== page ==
Yes, America in 2021 was extremely politically polarized. But this is the year when the confrontation with the Chinese Communist Party becomes a unifying act.

Beyond perhaps the designation of post offices, no issue has garnered wider support in Congress than taking action to curb China’s rise and calling China for various reasons. One example at the end of the year was a ban on imports of goods from China’s Xinjiang region, unless companies can prove that no forced labor was used to make those products. Only one congressman, Kentucky Republican Representative Tom Massie, opposed it, while 428 House members voted in favor.

The Biden administration has also pivoted U.S. foreign policy so that concerns about China are paramount. Yes, America had already vowed to leave Afghanistan, but for Biden, the decision to follow through had less to do with ending a 20-year war on terror than with spending time, resources and attention to China. The Democracy Summit? It is about China. Are you working on the climate change summit? China. Ensure that African nations have access to American vaccines? It was to counter China. And having a diplomatic boycott of the Winter Olympics in China is obvious at first glance.

6. Education is no longer a winning democratic issue

For a lifetime, Democrats have benefited when the conversation turned to education. It was the party that wanted to talk about education, spend more money on it, and was fully supported by the teachers’ unions.

But in 2021, it was the Republicans who wanted to talk about education. The Conservatives were able to annoy their base with the idea that something called Critical Race Theory was being taught in public schools, even though there were very few instances where this turned out to be true.

Either way, prominent Republicans couldn’t help but talk about the CRT and benefited from the cultural backlash that followed after the Black Lives Matter movement took on new importance following the murder of George Floyd in 2020. And Democrats often tried to find something else to discuss.

7. Vice President Harris is not the apparent Democratic heir

Few American politicians have had a worse year in 2021 than Vice President Harris. She entered the year by making history. She not only was sworn in as the first female vice president, but also broke barriers as a black and Asian woman.

Politically, his new status also meant something. The last time a vice president in a Democratic administration lost the contest to be his party’s presidential candidate was when Alben Barkley lost to Adlai Stevenson in 1952.

In other words, she was created to be the heir to the Democratic presidential nomination, if not the presidency.

But a lot has changed since then. His detractors are right that the blame goes to his self-imposed mistakes, one after another, in press interviews. His supporters are also right that the Biden administration didn’t exactly set up the vice president to be successful: handing him things like stopping the flow of migrants to the country’s southern border and adoption. of a new draft law on voting rights. (Update: No politician could single-handedly stop the migrants, who always arrive, or get the franchise bill to go somewhere.)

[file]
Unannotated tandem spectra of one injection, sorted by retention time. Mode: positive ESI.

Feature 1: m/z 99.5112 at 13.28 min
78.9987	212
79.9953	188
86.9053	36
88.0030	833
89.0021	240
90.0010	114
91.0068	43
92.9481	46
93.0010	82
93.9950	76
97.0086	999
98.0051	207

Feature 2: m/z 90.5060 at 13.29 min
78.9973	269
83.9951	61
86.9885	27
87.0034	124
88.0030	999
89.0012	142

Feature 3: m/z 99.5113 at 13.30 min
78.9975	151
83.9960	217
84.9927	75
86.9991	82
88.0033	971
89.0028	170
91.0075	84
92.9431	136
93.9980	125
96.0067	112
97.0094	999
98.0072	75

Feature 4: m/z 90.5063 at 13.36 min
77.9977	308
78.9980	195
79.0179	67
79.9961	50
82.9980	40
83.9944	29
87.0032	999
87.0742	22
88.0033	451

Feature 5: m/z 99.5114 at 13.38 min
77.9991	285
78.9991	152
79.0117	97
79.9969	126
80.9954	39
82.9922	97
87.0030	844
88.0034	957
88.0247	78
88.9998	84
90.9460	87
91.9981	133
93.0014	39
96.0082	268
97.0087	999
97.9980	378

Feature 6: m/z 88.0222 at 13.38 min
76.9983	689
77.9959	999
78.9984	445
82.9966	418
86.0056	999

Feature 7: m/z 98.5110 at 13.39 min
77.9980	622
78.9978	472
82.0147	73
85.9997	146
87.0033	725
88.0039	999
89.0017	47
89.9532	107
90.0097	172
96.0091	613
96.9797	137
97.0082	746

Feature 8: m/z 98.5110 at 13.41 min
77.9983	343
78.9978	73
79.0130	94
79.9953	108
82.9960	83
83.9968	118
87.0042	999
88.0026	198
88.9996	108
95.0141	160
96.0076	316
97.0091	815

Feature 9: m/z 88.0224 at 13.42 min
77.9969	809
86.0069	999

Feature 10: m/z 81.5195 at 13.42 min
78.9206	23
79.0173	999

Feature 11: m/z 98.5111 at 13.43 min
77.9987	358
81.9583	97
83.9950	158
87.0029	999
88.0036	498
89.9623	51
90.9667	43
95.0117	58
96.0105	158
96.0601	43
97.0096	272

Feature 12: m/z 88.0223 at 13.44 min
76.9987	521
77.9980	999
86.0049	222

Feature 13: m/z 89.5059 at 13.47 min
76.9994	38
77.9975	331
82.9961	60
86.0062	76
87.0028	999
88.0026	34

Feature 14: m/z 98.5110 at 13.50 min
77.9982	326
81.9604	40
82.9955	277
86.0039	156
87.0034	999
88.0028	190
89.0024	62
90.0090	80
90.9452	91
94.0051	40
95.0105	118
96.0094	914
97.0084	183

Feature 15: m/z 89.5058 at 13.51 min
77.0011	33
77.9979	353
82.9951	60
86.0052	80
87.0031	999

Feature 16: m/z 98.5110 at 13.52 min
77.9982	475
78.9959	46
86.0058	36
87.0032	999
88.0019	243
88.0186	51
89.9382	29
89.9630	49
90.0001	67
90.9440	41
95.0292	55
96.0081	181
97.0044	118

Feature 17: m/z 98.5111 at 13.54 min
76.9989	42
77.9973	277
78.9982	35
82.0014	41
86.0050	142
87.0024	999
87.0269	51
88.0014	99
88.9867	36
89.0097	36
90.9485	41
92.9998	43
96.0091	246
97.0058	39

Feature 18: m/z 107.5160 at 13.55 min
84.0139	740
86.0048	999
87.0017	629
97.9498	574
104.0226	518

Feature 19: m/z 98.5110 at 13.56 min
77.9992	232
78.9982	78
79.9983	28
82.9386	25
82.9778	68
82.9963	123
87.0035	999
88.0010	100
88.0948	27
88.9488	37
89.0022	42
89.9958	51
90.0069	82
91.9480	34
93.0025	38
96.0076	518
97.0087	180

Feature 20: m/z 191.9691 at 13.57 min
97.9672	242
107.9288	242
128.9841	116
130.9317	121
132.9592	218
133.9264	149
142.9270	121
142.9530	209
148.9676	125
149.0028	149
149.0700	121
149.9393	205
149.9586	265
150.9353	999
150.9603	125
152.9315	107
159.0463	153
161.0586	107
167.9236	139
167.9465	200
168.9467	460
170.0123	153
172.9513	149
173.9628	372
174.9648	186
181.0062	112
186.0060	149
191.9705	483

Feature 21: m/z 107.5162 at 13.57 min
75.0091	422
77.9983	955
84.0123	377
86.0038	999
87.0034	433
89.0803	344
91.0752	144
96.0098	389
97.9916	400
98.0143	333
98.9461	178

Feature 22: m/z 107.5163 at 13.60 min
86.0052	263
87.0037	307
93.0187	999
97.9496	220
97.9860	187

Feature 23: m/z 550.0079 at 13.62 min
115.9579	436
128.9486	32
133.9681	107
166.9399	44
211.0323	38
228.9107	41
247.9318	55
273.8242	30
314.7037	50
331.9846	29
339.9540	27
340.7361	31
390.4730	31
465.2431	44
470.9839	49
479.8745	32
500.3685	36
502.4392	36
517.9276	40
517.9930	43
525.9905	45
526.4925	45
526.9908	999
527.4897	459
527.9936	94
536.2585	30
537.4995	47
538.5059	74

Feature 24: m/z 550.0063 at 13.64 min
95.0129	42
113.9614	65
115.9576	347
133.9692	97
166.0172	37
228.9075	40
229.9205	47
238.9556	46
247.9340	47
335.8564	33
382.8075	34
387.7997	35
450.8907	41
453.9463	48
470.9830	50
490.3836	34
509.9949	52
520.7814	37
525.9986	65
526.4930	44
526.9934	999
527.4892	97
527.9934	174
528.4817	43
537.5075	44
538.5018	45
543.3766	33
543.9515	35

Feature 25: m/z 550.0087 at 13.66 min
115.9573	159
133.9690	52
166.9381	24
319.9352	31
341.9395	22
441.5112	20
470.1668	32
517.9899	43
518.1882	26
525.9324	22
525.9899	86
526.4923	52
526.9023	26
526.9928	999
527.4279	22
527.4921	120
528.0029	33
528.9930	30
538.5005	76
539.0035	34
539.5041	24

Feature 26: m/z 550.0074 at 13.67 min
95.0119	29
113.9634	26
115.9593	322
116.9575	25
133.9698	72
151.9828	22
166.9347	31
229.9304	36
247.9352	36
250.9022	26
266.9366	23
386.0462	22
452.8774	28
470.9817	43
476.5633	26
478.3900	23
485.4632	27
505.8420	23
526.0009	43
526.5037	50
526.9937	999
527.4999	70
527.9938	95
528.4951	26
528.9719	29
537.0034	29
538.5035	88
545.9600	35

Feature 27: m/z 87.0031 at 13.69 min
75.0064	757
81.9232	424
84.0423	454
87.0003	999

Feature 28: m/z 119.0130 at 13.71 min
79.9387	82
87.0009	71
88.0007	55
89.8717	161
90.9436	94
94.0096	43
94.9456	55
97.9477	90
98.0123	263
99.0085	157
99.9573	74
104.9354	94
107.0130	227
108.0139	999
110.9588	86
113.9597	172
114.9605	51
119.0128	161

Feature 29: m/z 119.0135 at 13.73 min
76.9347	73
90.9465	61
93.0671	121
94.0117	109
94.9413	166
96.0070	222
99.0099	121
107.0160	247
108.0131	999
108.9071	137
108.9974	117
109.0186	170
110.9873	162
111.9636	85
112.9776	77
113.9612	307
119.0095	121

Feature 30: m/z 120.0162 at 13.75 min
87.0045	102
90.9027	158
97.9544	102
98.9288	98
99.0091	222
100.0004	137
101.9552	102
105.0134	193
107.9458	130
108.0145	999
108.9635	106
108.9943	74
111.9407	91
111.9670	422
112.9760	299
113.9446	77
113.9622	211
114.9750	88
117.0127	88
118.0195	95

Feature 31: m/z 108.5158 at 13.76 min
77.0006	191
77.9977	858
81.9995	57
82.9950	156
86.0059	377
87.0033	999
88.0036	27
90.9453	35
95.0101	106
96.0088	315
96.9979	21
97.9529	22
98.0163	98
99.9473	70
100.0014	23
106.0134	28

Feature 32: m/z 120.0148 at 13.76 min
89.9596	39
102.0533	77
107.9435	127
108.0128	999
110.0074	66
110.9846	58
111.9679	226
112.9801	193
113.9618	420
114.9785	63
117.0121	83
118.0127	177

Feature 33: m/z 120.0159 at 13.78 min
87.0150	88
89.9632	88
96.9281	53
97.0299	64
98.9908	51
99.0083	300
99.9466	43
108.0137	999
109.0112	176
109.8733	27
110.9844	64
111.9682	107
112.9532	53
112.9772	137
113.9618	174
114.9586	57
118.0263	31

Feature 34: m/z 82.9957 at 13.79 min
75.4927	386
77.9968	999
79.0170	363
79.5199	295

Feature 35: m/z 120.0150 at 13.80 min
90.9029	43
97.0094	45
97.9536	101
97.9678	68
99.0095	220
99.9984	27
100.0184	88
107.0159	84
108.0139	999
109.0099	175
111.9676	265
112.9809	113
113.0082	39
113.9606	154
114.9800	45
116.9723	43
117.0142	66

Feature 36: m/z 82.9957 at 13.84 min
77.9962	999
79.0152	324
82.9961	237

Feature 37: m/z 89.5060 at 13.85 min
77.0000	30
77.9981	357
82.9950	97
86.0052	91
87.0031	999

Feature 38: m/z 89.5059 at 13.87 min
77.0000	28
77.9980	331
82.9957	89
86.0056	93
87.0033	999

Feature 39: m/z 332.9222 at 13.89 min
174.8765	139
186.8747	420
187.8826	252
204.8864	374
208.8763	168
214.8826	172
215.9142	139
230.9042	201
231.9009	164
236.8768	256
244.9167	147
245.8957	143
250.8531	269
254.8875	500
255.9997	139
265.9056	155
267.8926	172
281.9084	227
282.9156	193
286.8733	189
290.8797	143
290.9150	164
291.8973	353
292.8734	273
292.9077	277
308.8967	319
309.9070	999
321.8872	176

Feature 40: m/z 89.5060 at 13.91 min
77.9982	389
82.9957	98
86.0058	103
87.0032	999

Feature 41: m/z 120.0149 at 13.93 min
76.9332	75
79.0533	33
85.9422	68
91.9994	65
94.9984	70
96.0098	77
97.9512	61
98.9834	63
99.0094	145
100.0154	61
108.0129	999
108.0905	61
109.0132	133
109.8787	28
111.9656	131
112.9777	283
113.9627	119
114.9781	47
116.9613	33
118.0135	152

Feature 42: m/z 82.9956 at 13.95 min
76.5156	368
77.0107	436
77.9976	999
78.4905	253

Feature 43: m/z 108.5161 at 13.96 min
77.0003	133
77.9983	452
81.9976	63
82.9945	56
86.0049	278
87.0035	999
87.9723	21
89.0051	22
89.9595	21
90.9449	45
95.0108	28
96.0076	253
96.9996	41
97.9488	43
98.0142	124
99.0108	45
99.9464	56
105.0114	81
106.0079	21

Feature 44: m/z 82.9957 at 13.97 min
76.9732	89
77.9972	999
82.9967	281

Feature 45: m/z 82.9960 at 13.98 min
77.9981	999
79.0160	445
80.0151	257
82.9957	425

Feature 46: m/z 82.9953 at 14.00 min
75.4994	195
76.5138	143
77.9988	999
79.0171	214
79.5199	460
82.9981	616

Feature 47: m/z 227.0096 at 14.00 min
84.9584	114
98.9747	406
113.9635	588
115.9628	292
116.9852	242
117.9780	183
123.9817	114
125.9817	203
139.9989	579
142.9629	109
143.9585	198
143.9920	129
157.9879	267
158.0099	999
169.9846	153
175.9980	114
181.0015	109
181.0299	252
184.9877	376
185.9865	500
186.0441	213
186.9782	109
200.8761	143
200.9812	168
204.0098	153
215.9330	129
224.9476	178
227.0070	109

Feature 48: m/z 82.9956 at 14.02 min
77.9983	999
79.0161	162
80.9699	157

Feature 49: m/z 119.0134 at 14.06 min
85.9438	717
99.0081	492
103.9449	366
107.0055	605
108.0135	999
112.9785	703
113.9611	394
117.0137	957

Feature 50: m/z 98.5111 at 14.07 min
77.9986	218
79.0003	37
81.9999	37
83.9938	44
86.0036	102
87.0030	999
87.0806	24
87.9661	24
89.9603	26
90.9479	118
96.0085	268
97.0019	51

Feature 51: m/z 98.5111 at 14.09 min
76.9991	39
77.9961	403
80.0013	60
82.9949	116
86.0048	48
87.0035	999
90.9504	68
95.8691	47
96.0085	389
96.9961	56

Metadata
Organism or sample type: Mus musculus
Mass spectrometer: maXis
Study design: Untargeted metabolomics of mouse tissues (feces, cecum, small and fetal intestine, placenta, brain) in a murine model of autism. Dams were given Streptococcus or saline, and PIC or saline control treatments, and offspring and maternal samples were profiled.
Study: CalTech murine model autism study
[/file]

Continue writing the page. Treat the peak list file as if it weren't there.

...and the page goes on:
But critics and supporters alike agree: Harris’ vice-presidency is not going well, and now it’s open season to discuss another potential main opponent for Harris when the day comes.

8. Republicans are not overtaking Trump

Trump doesn’t walk into the Oval Office or have Air Force One to take him wherever he wants, but he has Mar-a-Lago, and now people are coming to him. Trump is the leader of the Republican Party in a way he wasn’t even during his presidency. Because he’s not in front of the press every day and because he doesn’t make decisions on behalf of the country, no Republican is asked to run away from him. And that means everyone is running towards him.

Which is beyond doubt: His endorsement is golden in Republican politics for any office. Indeed, no former president has been able to have a stranglehold on the Republican Party like Trump does, even Ronald Reagan and certainly not Teddy Roosevelt.

9. Democrats are in disarray

While Republicans don’t have a cohesive ideology, they do have an identity (Trump). Democrats end the year in disarray. Here are the things they promised to fix if elected: climate change, gun control, police reform, higher taxes on the rich, universal pre-k, expansion of health care, human rights. vote and path to citizenship for immigrants. None of these happened in 2021.

To be clear, there are a lot of things they can celebrate. They control Washington and have done great things like an infrastructure bill.

But they ended the year uncertain of the party’s leadership and the direction of the agenda. After all, Democrats have power, and what exactly are they going to do in 2022 – besides possibly losing power to Republicans in the midterm election?

James Pindell can be reached at [email protected] Follow him on twitter @jamespindell.